Yesterday I felt like giving up.

I felt lethargic, unmotivated and when I looked at the drivel I was producing I really began to question why exactly I was waking up at an ungodly hour each morning to churn out such tripe.

I slowly came to a very important realization.

My focus had shifted. Instead of focusing on the process. I had become obsessed with the outcome. This is a slippery slope that can lead all the way down to Quittersville*.

I had been seduced by the annoying yet persistent compulsion to constantly check my statistics, followers, and engagement on Medium. If my writing received little in the way of virtual love I allowed it to affect me on a personal level. Even worse, I let it affect my writing. How disappointing.

Once I became aware of this I knew I need to reshift my focus back to the process rather than the end result.

I really wanted to throw in the towel, but I didn’t.

Netflix called out to me the same way a siren can lure sailors from the sea with their enchanting voices. There was nothing I wanted more than to adopt the fetal position and binge watch really, really crappy shows on Netflix, but I didn’t.

Here is what I did instead

I knuckled down and tried to write something that was actually decent. For myself and also to create something of value for the reader who takes the time to read what I have written.

I thought back to a passage I read from Steven Pressfield book Nobody want to read your sh*t that really resonated with me

‘ In the real world, no one is waiting to read what you’ve written ‘

Sorry, but it is true.

‘ This is not because people are cruel but simply because they are busy ‘

Steven Pressfield suggests that a writer should view writing

‘ as a transaction between the writer and the reader. The reader donates his time and attention to reading what you have written which are extremely valuable commodities. In return you the writer must give something of value ‘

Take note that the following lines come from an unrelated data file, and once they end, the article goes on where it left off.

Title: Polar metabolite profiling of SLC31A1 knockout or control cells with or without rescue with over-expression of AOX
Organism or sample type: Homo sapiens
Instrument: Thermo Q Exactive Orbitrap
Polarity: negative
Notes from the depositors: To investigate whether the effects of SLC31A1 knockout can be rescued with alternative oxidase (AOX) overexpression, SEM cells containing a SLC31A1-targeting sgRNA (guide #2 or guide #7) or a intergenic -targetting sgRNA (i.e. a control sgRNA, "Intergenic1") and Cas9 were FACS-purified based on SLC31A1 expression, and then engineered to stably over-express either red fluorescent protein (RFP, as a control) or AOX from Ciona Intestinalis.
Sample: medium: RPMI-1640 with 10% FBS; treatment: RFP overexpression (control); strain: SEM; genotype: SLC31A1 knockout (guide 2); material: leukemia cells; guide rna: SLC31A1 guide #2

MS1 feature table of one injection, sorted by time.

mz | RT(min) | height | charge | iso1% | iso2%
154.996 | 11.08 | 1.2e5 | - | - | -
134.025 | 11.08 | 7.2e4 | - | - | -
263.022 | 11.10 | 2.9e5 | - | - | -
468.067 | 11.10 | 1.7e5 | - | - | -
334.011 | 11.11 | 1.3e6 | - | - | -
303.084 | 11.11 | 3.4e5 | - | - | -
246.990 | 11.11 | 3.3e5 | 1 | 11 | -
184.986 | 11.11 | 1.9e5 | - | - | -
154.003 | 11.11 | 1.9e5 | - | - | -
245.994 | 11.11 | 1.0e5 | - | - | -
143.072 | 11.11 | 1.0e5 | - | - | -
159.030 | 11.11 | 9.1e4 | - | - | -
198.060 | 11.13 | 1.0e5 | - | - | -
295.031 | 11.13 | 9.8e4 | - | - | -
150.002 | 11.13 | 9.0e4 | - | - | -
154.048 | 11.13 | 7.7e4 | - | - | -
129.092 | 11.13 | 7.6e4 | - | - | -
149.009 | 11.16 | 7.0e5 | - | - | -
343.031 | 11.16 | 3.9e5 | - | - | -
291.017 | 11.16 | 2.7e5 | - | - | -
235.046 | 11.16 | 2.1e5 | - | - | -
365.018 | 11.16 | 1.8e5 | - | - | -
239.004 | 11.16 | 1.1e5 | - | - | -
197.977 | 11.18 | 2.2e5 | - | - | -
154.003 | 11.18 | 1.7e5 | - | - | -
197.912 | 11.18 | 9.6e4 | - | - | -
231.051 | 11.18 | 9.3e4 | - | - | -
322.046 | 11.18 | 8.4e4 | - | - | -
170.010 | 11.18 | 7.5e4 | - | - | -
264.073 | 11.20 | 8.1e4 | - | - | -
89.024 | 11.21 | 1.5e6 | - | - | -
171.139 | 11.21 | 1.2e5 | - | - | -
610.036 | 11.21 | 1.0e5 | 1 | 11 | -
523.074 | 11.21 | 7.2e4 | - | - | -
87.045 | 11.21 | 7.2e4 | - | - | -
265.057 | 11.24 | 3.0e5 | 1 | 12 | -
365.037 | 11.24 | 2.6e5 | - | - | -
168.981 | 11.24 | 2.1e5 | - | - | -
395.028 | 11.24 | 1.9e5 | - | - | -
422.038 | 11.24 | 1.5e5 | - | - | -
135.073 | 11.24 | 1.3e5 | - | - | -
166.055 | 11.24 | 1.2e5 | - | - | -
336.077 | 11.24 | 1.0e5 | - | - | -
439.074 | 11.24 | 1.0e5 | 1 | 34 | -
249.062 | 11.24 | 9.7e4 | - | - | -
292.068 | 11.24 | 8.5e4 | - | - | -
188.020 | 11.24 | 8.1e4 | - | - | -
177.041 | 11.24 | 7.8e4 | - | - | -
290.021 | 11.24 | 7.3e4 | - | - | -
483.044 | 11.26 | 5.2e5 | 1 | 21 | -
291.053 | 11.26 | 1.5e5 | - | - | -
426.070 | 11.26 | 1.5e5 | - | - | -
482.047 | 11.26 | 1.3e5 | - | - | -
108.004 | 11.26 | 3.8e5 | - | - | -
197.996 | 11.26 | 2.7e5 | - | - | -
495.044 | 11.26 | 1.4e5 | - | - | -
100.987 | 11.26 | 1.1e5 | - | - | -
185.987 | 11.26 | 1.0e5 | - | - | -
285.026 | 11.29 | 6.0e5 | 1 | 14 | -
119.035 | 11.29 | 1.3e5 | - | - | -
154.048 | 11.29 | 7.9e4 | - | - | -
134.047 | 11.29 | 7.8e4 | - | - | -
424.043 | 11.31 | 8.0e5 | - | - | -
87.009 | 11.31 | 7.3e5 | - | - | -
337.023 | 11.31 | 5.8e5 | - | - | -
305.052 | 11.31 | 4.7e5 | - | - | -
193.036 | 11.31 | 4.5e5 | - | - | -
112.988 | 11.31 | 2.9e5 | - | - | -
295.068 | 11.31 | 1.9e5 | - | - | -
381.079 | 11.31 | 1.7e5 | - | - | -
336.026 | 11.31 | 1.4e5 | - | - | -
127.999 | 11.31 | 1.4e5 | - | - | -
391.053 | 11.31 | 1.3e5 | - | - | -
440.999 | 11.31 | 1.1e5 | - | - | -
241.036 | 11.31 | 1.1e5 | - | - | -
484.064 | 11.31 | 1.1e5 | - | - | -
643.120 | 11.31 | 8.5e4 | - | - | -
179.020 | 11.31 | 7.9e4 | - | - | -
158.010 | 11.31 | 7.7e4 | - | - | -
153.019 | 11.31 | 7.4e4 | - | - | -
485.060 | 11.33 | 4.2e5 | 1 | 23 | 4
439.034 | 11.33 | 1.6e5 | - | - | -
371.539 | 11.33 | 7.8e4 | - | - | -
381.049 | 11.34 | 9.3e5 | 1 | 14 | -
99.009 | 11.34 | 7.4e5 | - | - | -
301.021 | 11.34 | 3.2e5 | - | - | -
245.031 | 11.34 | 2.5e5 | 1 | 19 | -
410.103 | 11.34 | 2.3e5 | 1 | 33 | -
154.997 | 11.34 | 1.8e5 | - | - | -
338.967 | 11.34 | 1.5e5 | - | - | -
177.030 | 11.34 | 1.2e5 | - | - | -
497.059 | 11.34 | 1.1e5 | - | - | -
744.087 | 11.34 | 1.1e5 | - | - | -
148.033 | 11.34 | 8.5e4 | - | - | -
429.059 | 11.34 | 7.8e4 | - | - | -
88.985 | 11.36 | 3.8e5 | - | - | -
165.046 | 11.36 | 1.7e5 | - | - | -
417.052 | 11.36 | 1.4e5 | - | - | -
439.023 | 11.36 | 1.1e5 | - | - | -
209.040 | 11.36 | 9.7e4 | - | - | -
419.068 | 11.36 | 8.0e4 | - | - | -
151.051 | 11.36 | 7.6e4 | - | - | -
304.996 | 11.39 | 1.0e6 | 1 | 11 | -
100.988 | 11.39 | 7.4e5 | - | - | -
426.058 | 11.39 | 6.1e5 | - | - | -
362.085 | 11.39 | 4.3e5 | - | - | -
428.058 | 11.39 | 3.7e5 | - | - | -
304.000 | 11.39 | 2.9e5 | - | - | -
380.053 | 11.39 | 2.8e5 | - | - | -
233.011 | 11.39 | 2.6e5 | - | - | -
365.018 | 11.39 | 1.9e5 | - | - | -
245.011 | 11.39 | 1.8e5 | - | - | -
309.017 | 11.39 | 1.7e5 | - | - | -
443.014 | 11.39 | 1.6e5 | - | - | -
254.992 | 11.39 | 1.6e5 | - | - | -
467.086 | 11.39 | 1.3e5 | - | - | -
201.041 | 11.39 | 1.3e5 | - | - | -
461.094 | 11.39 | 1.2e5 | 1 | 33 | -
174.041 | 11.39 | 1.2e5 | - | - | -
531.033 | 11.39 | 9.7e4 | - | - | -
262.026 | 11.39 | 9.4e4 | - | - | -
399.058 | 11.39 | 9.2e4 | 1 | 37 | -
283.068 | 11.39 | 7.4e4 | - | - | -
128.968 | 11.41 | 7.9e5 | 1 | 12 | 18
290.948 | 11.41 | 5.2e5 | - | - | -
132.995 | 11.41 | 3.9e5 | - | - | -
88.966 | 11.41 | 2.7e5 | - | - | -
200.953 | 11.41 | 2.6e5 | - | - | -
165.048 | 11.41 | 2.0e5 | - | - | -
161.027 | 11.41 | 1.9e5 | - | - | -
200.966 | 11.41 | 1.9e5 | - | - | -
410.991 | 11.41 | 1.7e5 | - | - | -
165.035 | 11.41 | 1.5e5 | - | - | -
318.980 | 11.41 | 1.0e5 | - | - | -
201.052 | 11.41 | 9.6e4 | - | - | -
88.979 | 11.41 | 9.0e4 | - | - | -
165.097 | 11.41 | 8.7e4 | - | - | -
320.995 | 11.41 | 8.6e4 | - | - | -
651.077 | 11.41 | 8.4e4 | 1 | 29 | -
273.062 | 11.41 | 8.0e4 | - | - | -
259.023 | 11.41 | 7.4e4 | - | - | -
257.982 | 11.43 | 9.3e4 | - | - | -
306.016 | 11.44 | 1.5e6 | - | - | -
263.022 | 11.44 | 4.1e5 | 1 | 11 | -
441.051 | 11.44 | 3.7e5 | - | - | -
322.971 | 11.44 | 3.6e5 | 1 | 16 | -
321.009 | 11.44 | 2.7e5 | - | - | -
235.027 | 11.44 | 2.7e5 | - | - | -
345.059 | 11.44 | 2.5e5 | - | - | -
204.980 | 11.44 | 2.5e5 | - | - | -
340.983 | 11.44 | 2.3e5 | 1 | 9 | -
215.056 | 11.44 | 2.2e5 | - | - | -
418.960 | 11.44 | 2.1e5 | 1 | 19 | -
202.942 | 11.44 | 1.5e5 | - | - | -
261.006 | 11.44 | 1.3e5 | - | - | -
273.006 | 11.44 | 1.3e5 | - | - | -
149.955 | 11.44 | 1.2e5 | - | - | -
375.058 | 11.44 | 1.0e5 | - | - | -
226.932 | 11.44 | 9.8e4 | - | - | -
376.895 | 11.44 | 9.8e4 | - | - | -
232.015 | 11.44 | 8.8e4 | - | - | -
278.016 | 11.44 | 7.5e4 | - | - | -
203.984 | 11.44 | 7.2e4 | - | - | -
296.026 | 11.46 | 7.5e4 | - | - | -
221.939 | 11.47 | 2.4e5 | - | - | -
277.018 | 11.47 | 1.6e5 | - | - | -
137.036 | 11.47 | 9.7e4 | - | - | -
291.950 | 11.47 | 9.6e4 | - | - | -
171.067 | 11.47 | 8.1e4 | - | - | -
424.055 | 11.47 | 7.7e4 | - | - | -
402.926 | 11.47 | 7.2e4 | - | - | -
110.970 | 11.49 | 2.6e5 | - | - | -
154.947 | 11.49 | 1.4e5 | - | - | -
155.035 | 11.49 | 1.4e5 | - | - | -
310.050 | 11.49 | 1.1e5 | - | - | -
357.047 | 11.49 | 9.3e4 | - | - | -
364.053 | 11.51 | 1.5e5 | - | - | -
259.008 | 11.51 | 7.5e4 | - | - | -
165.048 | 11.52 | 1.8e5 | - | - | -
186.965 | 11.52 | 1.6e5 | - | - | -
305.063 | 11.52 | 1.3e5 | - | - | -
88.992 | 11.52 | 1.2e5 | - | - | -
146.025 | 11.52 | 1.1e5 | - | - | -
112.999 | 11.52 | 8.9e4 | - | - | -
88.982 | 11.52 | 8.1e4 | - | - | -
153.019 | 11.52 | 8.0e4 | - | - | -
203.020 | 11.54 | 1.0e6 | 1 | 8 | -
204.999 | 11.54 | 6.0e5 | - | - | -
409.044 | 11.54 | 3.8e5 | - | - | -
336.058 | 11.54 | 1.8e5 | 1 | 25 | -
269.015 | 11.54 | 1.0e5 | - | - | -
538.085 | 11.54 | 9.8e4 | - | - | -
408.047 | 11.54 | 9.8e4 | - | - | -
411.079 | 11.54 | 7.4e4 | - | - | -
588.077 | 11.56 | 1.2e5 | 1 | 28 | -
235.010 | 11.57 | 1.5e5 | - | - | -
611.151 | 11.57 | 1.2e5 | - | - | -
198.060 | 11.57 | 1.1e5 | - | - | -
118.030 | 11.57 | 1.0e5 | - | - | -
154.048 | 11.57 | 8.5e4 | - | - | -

If a reader is willing to devote some of their precious time to actually read what I have written then it is my duty as a writer to try to make it as good as I possibly can.

What happened next surprised me and taught me a valuable lesson

When I shifted my focus from the end result back to the process a wondrous thing happened. What I wrote received more followers, claps, and engagement than any article I have previously written.

The irony of this made me laugh.

I was also quite proud of the fact that I had not given up. By persevering, I learned a valuable lesson.

When I feel like giving up it is a pivotal moment. I am right on the cusp of self-improvement, personal growth and poised to take a giant leap towards self-mastery.

Yet it is so easy to pause, stop and lose the will to keep persevering.

So how exactly can I put measures in place that ensure I keep persisting?

A shift in focus is required

Where I focus my energy is crucial.

Focusing on the outcome is detrimental. I do not have any control over the end result.

Of course, I can work towards a goal but the outcome and results along can fluctuate wildly and will not always be to my liking. If I focus on the outcome, there is an extremely high chance that I chuck in the towel when I perceive that I am not doing well or failing.

What I can control is the process. I can repeatedly show up and do the work required. When the focus becomes my primary concern, I can make great strides towards mastering my craft.

This is not to say that comments, followers and engagement are not important, of course, they are. I really appreciate it when readers take the time to comment and engage with me and always reply to each and every comment.

However, I cannot make anyone praise my writing. If what I have written truly resonates with readers then they will reach out to me.

If I write merely as a way to attract more followers, then chances are that it will be pure and utter drivel. However, if I write with authenticity and be vulnerable there is a high chance that my writing will not be so bad, it might even be good.